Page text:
The one thing that every Oxbridge student learns whilst being at university is that students can be incredibly lazy. Unlike most universities, Oxford and Cambridge are practically cities built around a university: the university campus is more or less everywhere you go. This means that regardless of which college you attend you will never have to get a bus or hail an uber (except in the case of Girton College, Cambridge), and instead you will be walking and cycling everywhere. The reality is that everything - subject departments, shops, clubs, bars, sporting facilities, and Nando's - is within walking distance for most colleges. To some degree, location can really be a life-changer. For example, if you attend Sidney Sussex College in Cambridge, then you only have to walk 5 metres to the nearest Sainsbury’s and 15 metres to the nearest club! Ultimately, owing to the above reason, location shouldn’t constitute a huge part of your decision making process. The question you have to ask yourself is: ‘How lazy am I?”. For more information on the location of the various colleges, see our college snapshots.


 

5. Demographics

Without a doubt, Oxford and Cambridge are institutions packed full of diverse individuals from a range of different backgrounds. One factor which may influence your decision, however, is the number of students who have attended private schools versus the number of students who have attended state schools at your college. For some people, being around students who come from similar backgrounds and share similar life experiences can make your experience more welcoming and comfortable. Yet, for some students, immersing yourself in a college with students who come from a different background to you can be a mutually beneficial exercise. We must mention, however, that the vast majority of colleges have a very large state-school student body (over 65-70%). For more information on the ratios for State School: Private School Students in each college, see our college snapshots

 

6. Financial support

Some colleges are richer than others: like most things in life, it’s just the way it goes. The level of financial support a student receives during their time at university can completely change their experience. It’s often the case that the richer colleges offer more generous financial support, scholarships, bursaries and grants. However, every college at Oxford and Cambridge will ensure that you do not suffer financially and will try to help you where you can, should you need it. We have outlined the various colleges’ endowments in our college snapshots.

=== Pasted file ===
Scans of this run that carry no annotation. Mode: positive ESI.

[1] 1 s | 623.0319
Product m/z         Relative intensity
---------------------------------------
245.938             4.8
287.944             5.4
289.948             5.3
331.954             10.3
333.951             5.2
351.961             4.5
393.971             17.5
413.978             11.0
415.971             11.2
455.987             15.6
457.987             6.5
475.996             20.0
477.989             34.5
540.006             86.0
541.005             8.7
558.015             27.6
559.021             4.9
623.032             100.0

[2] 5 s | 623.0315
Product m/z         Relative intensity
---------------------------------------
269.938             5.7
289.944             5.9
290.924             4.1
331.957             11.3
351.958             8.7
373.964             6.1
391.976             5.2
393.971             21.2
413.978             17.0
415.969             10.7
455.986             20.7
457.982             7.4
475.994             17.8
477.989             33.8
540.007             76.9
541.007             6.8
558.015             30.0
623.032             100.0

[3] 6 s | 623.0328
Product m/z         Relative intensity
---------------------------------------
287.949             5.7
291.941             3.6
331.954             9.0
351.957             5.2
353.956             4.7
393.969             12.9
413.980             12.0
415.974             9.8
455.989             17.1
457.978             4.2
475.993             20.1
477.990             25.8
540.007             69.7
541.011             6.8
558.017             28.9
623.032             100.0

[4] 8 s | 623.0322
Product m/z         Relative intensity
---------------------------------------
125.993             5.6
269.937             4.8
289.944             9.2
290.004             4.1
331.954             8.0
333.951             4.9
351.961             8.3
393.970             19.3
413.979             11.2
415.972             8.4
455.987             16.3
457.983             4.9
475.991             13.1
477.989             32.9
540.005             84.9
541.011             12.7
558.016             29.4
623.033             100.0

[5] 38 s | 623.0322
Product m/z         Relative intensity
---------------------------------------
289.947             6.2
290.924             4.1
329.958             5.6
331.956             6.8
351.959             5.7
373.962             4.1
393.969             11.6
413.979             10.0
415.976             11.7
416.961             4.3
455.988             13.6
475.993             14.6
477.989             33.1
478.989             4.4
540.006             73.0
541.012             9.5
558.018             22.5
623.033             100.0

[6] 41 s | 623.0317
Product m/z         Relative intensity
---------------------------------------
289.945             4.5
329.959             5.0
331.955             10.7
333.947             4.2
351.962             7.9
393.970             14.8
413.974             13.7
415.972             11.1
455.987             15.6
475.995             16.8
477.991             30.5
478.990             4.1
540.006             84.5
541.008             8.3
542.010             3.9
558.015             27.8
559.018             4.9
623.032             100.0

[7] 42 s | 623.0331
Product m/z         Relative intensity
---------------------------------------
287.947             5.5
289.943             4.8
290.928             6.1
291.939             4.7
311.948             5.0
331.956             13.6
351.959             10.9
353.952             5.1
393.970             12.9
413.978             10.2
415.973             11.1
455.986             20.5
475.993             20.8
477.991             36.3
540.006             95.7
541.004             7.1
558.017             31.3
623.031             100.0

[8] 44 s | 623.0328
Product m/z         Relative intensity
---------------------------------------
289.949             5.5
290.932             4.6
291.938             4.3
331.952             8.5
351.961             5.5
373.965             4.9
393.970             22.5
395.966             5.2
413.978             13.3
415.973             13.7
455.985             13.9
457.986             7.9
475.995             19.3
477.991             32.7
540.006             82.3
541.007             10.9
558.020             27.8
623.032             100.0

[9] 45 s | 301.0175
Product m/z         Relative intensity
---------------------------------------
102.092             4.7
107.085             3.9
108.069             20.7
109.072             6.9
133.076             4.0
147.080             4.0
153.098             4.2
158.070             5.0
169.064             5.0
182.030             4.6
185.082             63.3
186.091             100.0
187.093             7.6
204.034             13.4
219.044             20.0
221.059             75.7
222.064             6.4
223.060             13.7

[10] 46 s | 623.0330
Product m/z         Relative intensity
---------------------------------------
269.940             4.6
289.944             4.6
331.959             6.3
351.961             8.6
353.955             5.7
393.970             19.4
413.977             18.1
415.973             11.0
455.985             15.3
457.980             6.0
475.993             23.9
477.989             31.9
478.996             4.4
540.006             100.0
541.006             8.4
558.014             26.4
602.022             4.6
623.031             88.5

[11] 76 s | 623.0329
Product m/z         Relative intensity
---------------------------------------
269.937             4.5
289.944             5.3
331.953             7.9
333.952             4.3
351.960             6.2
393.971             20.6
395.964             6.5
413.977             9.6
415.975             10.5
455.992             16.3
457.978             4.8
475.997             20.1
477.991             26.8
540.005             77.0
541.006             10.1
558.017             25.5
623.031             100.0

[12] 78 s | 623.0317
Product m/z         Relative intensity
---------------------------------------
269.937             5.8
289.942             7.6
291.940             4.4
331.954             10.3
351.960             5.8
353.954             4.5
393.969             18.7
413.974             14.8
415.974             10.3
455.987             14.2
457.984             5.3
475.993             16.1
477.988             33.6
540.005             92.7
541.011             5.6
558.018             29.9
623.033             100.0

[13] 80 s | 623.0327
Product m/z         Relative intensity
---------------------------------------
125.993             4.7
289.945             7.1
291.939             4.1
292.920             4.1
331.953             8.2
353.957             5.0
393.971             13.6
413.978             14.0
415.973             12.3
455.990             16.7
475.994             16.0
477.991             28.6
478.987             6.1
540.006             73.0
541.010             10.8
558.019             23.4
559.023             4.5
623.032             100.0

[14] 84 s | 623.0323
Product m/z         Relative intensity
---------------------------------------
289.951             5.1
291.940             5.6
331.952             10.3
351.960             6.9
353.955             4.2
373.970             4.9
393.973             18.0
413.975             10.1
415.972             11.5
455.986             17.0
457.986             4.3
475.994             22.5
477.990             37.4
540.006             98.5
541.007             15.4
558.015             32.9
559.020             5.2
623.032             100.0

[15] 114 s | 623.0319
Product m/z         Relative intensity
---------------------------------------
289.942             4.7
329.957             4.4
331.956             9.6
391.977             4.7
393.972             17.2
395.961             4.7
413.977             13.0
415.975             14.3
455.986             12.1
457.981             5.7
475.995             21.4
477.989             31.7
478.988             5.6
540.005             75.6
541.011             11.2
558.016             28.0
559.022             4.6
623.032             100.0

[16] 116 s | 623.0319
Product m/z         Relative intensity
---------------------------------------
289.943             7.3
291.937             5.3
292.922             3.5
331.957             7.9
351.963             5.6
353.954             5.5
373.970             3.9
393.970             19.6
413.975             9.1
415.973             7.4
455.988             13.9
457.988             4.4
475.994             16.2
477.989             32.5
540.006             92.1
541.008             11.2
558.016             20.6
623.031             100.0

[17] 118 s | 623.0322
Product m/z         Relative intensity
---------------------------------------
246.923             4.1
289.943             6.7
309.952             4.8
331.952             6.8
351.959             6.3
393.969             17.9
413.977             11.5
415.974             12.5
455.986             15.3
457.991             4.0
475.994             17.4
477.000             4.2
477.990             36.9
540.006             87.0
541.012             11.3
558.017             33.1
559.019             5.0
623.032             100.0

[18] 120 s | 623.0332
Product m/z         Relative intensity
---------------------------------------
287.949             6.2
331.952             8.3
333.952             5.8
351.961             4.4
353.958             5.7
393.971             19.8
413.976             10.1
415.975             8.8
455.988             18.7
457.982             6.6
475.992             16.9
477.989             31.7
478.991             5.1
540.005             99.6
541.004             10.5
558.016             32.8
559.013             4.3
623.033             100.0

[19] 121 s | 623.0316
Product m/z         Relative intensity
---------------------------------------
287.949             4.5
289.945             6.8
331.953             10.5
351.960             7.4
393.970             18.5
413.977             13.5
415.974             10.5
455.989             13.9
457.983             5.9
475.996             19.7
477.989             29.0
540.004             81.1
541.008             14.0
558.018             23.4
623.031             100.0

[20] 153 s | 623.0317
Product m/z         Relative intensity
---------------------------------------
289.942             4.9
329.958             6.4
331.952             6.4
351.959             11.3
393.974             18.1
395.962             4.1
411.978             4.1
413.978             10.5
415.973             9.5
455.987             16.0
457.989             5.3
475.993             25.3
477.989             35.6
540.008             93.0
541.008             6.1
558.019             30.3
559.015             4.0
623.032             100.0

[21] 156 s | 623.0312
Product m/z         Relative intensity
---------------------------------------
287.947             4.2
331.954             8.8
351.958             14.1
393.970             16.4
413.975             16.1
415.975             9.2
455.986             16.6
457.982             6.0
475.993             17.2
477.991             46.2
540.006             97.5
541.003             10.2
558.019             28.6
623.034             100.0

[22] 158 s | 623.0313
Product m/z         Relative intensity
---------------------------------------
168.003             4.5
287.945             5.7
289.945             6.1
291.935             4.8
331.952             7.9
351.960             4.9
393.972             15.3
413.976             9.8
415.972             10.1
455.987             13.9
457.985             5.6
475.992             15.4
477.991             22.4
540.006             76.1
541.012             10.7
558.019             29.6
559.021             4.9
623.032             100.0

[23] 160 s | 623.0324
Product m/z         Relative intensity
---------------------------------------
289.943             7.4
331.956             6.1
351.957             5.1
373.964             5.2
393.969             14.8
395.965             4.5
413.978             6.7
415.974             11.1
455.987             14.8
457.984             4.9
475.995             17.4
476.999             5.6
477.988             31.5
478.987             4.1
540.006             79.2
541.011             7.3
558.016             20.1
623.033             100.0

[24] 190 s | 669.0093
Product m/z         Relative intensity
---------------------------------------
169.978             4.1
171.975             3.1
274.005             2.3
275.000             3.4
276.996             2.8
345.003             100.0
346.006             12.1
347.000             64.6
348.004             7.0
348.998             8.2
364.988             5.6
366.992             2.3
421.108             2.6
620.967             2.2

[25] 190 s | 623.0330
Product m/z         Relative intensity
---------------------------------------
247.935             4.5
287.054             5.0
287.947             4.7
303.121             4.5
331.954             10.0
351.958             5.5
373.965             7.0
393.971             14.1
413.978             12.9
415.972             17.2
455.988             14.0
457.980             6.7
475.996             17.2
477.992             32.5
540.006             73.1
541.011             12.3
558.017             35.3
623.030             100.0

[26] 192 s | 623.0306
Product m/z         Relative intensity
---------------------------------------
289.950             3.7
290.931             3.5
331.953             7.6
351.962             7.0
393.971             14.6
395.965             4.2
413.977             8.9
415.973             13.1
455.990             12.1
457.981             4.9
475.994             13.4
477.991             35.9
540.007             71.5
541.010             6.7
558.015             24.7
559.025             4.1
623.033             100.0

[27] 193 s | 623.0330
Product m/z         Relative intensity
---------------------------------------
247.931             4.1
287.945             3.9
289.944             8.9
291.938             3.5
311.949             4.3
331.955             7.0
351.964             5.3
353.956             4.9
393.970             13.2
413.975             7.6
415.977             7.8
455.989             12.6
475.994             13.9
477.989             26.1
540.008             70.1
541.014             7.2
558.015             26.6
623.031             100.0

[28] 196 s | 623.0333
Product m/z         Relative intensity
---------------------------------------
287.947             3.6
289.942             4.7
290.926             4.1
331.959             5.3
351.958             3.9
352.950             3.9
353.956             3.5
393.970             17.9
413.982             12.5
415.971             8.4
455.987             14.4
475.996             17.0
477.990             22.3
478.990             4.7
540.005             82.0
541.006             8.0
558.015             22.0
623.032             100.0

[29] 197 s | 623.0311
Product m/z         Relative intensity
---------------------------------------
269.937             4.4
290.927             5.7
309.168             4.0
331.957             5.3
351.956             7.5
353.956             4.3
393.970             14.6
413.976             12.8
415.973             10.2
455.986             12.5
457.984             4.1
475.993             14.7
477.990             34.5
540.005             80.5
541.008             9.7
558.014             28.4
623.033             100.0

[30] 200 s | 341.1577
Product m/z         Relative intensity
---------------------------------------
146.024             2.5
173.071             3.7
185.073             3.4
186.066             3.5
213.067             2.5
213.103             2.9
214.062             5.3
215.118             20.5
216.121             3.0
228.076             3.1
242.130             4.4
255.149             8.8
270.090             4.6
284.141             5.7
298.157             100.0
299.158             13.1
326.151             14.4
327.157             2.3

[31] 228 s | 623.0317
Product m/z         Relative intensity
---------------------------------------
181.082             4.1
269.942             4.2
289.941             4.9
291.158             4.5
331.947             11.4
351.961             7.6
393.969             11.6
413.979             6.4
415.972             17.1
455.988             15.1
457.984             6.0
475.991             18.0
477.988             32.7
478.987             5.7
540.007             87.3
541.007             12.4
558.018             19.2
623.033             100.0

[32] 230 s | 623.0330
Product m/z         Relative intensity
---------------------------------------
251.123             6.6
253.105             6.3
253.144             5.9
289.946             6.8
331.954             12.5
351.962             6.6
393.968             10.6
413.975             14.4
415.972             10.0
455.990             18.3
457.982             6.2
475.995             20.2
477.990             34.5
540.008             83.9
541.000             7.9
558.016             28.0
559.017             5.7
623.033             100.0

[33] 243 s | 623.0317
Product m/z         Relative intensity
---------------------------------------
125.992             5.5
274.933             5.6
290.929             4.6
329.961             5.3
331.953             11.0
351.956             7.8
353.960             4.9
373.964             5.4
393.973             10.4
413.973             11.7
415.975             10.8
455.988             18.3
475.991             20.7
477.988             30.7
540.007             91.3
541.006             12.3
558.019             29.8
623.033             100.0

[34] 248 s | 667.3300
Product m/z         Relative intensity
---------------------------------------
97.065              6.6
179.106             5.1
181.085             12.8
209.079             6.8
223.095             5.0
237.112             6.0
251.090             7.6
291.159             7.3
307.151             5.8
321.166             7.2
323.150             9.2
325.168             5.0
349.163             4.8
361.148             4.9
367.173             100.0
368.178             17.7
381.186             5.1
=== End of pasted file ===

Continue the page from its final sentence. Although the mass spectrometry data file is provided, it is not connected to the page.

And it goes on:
7. Personal instinct

Sometimes, regardless of how many articles or YouTube videos you have watched, determining your choice of college may ultimately come down to visiting the college for yourself. Using your intuition has inevitably been made more difficult owing to the cancellation of university open days, which has taken away the chance to gain an embodied experience. However, most colleges now offer a ‘virtual tour’ which is a decent substitute for the real life experience. 

 

Things we would advise against!

 

1. Avoid application statistics

We’ve all done it. Going onto the admissions statistics page on the Oxford/Cambridge websites and looking favorably at the colleges which have the highest acceptance rate, and being intimidated by the colleges which have the lowest acceptance rate. ‘Playing the game’ by strategically applying to the college which you think you stand the best chance of getting into is the wrong mindset to adopt. Our advice is that generally speaking, if students are good enough, then they will get into the university - either directly through your chosen college, or by being placed into the pool system where you will be picked up by another college. Just apply with confidence to whichever college you want to go to and hopefully, if you have the ability, you will obtain the place you deserve. 

 

Links for more advice on college choices


1. https://www.youtube.com/watch?v=EKMIdkf99aI - A video by Viola Helen and Ibz Mo, former Oxbridge undergraduates, on how to choose a college

2. https://www.youtube.com/watch?v=Q-To5YsNJHc - Molly on how to choose an Oxford College